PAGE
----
CHICAGO - The U.S. market for converted plastic film roll stock for flexible packaging has grown at almost double the expected rate during the past five years, and is expected to grow 4-5 percent in the next five years. Those optimistic rates were included in results of a survey of the 41 largest flexible packaging makers in North America by Kline and Co., a Fairfield, N.J., consulting firm.
Highlights of the study were presented by Mary M. Vaughan, Kline project manager, at the Flex-Pak Worldwide Flexible Packaging Conference, held March 28-29 in Chicago.
Vaughan said the market for flexible roll stocks grew 9.5 percent to $4.1 billion from 1988-1994, and is expected to climb to the $5 billion mark by 1999.
``Our data show that many factors have contributed to the growth,'' she said. ``But in general, the advantages of flexibles for source reduction and other environmental concerns, replacement of rigid packages with flexible, emergence of the liquid pouch packaging segment, and lower raw material costs than for rigid were major contributors.''
Continued growth in next five years will be due to many of the same attributes, as well as improving graphic capabilities, opportunities in developing countries, and new product intro-ductions in existing markets.
The Kline study showed food end markets accounted for about 70 percent of all converted roll stock sales in 1994, or about $2.9 billion, with $700 million, or about 17 percent of that figure, being in snack foods, the largest single food use.
Of the companies surveyed, 50 percent indicated they export converted packaging overseas. But exports accounted for only about 3 percent, or $120 million, of the $4.1 billion total sales.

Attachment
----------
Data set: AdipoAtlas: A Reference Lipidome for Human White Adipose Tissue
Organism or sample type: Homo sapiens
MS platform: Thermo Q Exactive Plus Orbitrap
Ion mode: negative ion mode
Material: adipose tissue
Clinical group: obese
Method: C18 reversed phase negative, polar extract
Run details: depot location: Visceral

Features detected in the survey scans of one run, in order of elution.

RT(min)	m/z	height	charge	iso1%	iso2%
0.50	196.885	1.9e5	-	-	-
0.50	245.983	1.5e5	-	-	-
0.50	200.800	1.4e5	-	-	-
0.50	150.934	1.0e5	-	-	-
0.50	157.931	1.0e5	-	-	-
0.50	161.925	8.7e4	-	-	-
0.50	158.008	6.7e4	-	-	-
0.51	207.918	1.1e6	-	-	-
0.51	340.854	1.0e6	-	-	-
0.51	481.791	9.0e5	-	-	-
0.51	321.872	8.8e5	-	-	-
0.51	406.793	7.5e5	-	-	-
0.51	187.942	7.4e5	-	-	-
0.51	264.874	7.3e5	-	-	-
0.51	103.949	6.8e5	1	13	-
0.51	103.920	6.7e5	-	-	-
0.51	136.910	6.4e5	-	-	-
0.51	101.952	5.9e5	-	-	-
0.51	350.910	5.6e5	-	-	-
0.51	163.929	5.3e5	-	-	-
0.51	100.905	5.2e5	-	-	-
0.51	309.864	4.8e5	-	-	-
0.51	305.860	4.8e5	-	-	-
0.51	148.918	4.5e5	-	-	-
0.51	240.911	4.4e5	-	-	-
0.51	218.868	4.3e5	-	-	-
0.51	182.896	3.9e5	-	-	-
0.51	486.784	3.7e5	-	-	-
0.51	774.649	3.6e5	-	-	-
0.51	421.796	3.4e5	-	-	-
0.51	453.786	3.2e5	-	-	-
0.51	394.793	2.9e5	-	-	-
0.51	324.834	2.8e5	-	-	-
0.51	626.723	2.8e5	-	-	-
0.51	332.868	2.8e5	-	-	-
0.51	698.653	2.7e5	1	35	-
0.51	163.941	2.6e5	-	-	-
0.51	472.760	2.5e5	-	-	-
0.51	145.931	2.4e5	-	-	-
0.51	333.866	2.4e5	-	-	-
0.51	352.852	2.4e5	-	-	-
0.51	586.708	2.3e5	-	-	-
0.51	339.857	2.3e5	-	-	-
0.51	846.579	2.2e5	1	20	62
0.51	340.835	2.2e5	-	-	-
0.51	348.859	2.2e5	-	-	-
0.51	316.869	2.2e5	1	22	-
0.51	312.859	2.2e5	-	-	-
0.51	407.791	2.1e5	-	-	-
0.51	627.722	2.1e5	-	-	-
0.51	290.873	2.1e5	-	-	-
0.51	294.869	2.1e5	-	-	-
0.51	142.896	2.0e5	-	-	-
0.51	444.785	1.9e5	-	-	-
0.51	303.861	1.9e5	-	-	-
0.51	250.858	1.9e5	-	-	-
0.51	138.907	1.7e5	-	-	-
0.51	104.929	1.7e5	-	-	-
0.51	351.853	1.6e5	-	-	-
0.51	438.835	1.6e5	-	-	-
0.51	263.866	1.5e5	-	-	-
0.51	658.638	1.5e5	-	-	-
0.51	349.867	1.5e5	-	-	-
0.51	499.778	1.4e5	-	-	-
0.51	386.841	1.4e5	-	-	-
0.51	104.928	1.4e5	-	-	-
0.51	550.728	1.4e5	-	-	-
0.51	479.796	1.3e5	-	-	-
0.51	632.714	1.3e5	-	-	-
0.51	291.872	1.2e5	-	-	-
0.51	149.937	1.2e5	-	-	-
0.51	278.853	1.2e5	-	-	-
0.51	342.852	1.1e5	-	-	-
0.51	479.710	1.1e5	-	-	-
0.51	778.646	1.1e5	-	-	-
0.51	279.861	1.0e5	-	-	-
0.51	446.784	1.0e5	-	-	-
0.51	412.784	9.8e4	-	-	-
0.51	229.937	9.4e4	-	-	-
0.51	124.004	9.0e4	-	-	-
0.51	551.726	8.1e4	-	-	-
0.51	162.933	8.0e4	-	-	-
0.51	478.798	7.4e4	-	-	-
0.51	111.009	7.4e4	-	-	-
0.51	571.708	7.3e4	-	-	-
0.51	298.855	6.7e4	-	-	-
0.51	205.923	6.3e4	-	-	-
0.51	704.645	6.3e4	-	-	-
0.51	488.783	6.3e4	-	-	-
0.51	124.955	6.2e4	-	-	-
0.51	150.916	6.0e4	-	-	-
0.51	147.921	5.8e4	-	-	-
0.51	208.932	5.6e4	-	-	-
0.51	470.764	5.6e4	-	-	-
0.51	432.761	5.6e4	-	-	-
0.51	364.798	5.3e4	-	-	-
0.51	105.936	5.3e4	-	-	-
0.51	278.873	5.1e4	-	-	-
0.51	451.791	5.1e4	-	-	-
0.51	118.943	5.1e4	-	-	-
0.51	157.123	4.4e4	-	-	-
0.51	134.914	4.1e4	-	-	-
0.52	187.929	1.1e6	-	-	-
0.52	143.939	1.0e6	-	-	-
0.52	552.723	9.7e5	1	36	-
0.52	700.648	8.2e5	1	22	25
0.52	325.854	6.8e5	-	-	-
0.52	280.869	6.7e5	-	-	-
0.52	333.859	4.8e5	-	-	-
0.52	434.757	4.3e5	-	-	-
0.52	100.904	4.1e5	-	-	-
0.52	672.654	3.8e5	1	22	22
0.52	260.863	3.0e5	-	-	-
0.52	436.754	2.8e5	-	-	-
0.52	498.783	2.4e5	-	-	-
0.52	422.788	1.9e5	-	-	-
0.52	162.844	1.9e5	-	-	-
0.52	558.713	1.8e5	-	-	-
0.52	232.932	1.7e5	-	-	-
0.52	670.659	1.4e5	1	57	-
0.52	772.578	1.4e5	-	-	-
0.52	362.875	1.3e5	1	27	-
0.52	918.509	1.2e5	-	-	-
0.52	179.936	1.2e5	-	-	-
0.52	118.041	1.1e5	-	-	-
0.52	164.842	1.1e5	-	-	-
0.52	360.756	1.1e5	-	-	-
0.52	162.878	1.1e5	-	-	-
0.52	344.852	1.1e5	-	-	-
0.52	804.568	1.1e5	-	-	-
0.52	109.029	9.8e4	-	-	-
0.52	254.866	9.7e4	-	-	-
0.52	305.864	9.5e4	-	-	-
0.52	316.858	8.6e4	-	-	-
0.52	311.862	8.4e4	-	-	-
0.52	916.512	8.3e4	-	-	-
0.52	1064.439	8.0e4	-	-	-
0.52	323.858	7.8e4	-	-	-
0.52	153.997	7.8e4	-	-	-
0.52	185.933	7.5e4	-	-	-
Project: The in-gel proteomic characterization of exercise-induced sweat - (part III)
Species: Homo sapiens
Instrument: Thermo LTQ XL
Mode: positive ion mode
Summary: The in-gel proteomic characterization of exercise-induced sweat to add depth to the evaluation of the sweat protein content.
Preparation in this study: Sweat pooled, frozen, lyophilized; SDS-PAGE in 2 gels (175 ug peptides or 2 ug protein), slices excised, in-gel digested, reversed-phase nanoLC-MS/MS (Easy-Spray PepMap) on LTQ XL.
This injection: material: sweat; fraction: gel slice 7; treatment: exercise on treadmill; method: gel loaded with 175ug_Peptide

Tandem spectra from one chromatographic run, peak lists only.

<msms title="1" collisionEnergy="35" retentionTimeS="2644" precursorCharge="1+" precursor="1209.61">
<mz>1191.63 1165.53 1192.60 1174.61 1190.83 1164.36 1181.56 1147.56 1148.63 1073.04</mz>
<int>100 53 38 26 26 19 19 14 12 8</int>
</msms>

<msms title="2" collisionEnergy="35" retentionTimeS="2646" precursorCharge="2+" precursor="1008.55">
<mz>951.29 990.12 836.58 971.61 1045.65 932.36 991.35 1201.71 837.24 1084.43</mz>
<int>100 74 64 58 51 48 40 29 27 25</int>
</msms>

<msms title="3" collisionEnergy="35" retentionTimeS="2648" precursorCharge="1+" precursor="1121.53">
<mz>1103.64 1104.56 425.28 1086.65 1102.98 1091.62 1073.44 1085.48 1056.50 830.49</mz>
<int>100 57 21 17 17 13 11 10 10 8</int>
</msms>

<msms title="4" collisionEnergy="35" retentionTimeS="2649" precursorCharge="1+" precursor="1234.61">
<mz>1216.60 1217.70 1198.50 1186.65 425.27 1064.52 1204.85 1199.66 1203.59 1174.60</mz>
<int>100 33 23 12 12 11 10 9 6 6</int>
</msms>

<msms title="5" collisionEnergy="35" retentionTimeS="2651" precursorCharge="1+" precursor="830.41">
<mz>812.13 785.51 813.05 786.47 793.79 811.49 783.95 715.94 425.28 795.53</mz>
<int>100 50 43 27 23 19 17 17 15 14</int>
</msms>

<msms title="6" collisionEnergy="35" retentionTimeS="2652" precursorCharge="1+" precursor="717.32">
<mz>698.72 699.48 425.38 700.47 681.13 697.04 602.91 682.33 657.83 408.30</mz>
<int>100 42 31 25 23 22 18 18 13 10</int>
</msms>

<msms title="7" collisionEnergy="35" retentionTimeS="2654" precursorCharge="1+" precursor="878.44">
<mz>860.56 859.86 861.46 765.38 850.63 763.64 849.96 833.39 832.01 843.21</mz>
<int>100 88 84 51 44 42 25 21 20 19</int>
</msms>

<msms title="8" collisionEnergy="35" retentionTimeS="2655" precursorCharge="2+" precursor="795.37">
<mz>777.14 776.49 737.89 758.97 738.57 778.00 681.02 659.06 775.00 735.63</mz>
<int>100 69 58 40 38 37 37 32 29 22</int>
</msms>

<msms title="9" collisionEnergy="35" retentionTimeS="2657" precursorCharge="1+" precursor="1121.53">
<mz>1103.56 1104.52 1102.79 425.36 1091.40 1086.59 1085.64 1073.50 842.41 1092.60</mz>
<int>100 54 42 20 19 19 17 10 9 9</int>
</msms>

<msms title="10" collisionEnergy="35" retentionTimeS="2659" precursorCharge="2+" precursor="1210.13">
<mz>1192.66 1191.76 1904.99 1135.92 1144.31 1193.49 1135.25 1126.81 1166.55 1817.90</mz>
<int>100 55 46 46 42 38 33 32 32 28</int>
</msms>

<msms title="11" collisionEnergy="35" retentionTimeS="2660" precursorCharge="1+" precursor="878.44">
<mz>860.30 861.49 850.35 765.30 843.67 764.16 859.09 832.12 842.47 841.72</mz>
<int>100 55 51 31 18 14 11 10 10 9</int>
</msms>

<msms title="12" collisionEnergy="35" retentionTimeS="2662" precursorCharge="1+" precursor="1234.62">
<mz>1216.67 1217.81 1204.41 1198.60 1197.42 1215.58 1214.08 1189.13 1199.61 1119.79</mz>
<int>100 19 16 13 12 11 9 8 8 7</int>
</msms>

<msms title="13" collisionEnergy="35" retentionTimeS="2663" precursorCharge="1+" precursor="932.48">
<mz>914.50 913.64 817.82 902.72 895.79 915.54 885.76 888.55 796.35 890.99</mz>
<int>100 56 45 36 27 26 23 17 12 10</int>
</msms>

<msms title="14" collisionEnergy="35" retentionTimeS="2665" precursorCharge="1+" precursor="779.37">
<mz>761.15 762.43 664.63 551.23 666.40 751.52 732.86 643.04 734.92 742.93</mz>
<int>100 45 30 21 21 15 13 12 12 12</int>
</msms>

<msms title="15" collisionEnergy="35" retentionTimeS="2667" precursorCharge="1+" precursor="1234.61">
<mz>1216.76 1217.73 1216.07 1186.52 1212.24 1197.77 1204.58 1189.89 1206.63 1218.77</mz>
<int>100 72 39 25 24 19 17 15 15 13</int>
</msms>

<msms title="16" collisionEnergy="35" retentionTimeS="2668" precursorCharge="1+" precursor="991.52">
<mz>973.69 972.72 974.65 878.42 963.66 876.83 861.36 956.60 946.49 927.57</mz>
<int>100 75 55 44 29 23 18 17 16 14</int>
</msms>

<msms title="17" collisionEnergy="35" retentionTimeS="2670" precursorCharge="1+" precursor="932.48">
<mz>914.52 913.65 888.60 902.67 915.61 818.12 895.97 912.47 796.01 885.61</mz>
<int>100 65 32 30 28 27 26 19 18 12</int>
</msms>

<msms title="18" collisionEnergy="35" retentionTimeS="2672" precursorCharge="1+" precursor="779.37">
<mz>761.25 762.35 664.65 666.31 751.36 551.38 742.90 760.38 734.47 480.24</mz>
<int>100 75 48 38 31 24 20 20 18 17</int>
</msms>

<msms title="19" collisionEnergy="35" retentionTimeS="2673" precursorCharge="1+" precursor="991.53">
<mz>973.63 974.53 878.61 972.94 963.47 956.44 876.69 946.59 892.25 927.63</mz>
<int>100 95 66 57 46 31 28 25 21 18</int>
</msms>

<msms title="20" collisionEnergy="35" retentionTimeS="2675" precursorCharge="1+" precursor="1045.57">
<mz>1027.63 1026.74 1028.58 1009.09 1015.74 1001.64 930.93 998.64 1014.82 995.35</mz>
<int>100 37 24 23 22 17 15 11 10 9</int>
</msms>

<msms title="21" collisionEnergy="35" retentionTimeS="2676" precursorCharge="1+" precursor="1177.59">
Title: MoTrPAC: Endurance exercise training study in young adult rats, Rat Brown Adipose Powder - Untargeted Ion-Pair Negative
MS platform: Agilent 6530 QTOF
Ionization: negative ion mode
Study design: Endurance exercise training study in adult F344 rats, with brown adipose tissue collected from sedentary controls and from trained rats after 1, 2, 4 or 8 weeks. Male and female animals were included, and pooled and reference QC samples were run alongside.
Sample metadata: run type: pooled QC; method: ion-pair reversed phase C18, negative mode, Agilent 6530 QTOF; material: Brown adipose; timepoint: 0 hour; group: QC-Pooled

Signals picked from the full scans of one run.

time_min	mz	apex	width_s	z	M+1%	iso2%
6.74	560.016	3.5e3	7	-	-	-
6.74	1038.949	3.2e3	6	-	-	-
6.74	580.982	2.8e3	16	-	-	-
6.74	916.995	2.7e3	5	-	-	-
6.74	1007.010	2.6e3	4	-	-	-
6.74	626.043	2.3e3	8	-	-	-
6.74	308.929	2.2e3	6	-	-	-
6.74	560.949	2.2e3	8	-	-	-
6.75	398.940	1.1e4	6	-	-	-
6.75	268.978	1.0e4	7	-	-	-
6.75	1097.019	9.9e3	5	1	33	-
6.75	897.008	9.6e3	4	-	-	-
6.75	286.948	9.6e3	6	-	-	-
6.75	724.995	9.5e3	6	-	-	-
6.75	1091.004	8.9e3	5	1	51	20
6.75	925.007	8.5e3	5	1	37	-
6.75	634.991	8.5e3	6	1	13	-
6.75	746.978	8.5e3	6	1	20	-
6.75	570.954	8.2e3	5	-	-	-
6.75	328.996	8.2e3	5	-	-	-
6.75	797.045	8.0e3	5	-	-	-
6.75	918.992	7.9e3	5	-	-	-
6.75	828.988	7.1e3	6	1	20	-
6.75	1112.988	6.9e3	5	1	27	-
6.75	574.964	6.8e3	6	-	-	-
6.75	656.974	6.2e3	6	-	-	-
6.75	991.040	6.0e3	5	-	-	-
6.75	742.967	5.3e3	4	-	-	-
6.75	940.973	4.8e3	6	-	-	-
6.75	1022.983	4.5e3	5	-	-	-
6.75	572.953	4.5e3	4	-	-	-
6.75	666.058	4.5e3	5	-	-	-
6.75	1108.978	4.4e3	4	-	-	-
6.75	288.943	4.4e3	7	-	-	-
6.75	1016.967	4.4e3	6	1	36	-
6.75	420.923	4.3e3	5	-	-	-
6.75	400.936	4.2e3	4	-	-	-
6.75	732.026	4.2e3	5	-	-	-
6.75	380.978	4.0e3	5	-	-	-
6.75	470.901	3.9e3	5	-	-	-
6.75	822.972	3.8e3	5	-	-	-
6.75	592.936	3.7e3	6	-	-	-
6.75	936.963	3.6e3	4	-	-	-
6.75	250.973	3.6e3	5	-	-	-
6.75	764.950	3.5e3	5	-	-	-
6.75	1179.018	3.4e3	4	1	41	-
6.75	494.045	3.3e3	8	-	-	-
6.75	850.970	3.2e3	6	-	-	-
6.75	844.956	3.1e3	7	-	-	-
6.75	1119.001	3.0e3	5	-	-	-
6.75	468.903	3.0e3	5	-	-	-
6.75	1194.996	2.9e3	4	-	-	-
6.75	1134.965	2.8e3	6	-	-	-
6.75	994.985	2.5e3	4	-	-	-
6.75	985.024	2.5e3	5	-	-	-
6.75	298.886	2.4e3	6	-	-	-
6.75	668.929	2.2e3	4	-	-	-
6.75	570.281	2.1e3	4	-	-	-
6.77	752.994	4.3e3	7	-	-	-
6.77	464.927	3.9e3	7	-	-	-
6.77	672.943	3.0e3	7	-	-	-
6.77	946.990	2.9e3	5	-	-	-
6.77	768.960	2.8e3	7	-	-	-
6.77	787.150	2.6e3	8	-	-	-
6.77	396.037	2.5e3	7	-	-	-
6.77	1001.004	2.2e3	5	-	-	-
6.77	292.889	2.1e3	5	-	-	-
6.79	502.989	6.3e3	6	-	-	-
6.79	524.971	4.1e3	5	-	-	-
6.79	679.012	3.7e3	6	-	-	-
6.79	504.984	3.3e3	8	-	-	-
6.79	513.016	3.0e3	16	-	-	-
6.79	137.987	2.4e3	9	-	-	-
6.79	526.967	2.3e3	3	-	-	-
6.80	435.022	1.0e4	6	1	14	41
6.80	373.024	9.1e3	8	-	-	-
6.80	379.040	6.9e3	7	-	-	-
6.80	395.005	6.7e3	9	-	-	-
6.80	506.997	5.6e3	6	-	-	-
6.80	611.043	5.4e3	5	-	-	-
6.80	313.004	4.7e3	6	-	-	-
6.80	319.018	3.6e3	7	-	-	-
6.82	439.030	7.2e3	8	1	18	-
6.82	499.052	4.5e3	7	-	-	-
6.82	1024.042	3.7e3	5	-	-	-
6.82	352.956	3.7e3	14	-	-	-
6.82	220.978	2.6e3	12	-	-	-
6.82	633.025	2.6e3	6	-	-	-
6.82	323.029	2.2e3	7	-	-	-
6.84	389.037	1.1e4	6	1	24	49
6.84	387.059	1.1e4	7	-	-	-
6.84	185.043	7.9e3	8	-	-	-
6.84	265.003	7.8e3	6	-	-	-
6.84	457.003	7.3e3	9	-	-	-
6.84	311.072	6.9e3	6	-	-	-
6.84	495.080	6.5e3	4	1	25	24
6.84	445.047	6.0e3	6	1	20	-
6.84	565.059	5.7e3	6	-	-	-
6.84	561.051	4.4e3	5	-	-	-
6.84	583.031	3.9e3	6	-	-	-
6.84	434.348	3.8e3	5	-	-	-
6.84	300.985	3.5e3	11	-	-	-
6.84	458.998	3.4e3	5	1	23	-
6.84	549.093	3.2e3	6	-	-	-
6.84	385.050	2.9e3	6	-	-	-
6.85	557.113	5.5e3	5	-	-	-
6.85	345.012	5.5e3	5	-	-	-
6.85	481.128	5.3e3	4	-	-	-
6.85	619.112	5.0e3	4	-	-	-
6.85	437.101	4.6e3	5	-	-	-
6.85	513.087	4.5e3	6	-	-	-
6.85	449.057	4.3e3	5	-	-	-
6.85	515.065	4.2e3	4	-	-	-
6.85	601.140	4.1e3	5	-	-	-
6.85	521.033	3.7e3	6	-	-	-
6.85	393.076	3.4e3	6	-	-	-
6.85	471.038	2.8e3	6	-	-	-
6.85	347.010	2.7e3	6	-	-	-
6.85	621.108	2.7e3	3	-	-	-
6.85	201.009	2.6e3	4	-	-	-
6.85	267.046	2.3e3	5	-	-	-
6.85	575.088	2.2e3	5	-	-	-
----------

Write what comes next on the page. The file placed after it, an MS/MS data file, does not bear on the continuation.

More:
Decisions on entering the export market were influenced by environmental legislation, marketing, distribution and competition from foreign companies, as well as the availability of a skilled work force, and acceptance of flexible packaging.
``There has been quite a trend in the five-year period for companies to consolidate, merge and acquire other companies,'' Vaughan said. ``And our respondents expected that they would continue to reduce the number of suppliers with which they work, as well as continued consolidation.''
Kline reported that the top five flexible packaging makers in sales are Printpack Inc. of Atlanta; Curwood/Milprint Inc., a unit of Bemis Co. Inc. of Minneapolis; James River Corp. of Richmond, Va.; American National Can Co. of Chicago; and RJR Packaging Division of Reynolds Metals Inc. of Richmond, Va.
Those firms account for 52 percent of the total sales, or about $2.1 billion. Only six of the 41 firms in Kline's survey had sales of $200 million or more.
In assessing the future, the survey respondents expect that customers will require them to meet their needs on a global basis, that packaging will become as much a marketing tool as a product protection, and that environmental issues and cost reduction efforts will have an impact in the next half-decade.